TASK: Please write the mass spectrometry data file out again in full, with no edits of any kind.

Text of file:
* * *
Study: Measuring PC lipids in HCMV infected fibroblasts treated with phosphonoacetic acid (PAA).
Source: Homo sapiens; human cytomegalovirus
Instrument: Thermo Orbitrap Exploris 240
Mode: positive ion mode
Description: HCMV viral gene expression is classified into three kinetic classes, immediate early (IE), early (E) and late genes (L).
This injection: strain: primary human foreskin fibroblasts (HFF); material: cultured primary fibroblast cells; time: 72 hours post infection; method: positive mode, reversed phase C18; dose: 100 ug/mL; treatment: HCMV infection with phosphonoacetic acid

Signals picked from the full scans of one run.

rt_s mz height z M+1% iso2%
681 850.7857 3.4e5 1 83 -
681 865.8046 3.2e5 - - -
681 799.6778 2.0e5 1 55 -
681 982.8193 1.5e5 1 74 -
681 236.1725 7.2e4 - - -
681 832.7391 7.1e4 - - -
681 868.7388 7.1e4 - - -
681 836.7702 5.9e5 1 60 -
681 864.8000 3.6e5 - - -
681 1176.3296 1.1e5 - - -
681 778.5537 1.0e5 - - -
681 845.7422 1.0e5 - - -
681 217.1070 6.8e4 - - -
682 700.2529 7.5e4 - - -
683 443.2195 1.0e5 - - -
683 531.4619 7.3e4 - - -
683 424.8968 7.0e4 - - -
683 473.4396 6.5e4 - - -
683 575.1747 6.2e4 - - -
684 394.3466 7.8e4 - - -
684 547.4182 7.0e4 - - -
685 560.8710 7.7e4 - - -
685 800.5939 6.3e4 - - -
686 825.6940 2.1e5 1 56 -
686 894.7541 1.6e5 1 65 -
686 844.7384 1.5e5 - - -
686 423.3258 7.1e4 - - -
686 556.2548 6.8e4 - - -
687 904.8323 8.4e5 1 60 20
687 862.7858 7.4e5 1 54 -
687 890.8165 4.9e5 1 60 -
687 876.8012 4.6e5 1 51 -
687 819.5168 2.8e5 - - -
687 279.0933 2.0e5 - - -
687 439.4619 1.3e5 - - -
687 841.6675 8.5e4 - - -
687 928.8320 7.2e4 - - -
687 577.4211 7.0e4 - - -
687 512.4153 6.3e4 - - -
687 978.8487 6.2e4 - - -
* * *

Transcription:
Study: Measuring PC lipids in HCMV infected fibroblasts treated with phosphonoacetic acid (PAA).
Source: Homo sapiens; human cytomegalovirus
Instrument: Thermo Orbitrap Exploris 240
Mode: positive ion mode
Description: HCMV viral gene expression is classified into three kinetic classes, immediate early (IE), early (E) and late genes (L).
This injection: strain: primary human foreskin fibroblasts (HFF); material: cultured primary fibroblast cells; time: 72 hours post infection; method: positive mode, reversed phase C18; dose: 100 ug/mL; treatment: HCMV infection with phosphonoacetic acid

Signals picked from the full scans of one run.

rt_s mz height z M+1% iso2%
681 850.7857 3.4e5 1 83 -
681 865.8046 3.2e5 - - -
681 799.6778 2.0e5 1 55 -
681 982.8193 1.5e5 1 74 -
681 236.1725 7.2e4 - - -
681 832.7391 7.1e4 - - -
681 868.7388 7.1e4 - - -
681 836.7702 5.9e5 1 60 -
681 864.8000 3.6e5 - - -
681 1176.3296 1.1e5 - - -
681 778.5537 1.0e5 - - -
681 845.7422 1.0e5 - - -
681 217.1070 6.8e4 - - -
682 700.2529 7.5e4 - - -
683 443.2195 1.0e5 - - -
683 531.4619 7.3e4 - - -
683 424.8968 7.0e4 - - -
683 473.4396 6.5e4 - - -
683 575.1747 6.2e4 - - -
684 394.3466 7.8e4 - - -
684 547.4182 7.0e4 - - -
685 560.8710 7.7e4 - - -
685 800.5939 6.3e4 - - -
686 825.6940 2.1e5 1 56 -
686 894.7541 1.6e5 1 65 -
686 844.7384 1.5e5 - - -
686 423.3258 7.1e4 - - -
686 556.2548 6.8e4 - - -
687 904.8323 8.4e5 1 60 20
687 862.7858 7.4e5 1 54 -
687 890.8165 4.9e5 1 60 -
687 876.8012 4.6e5 1 51 -
687 819.5168 2.8e5 - - -
687 279.0933 2.0e5 - - -
687 439.4619 1.3e5 - - -
687 841.6675 8.5e4 - - -
687 928.8320 7.2e4 - - -
687 577.4211 7.0e4 - - -
687 512.4153 6.3e4 - - -
687 978.8487 6.2e4 - - -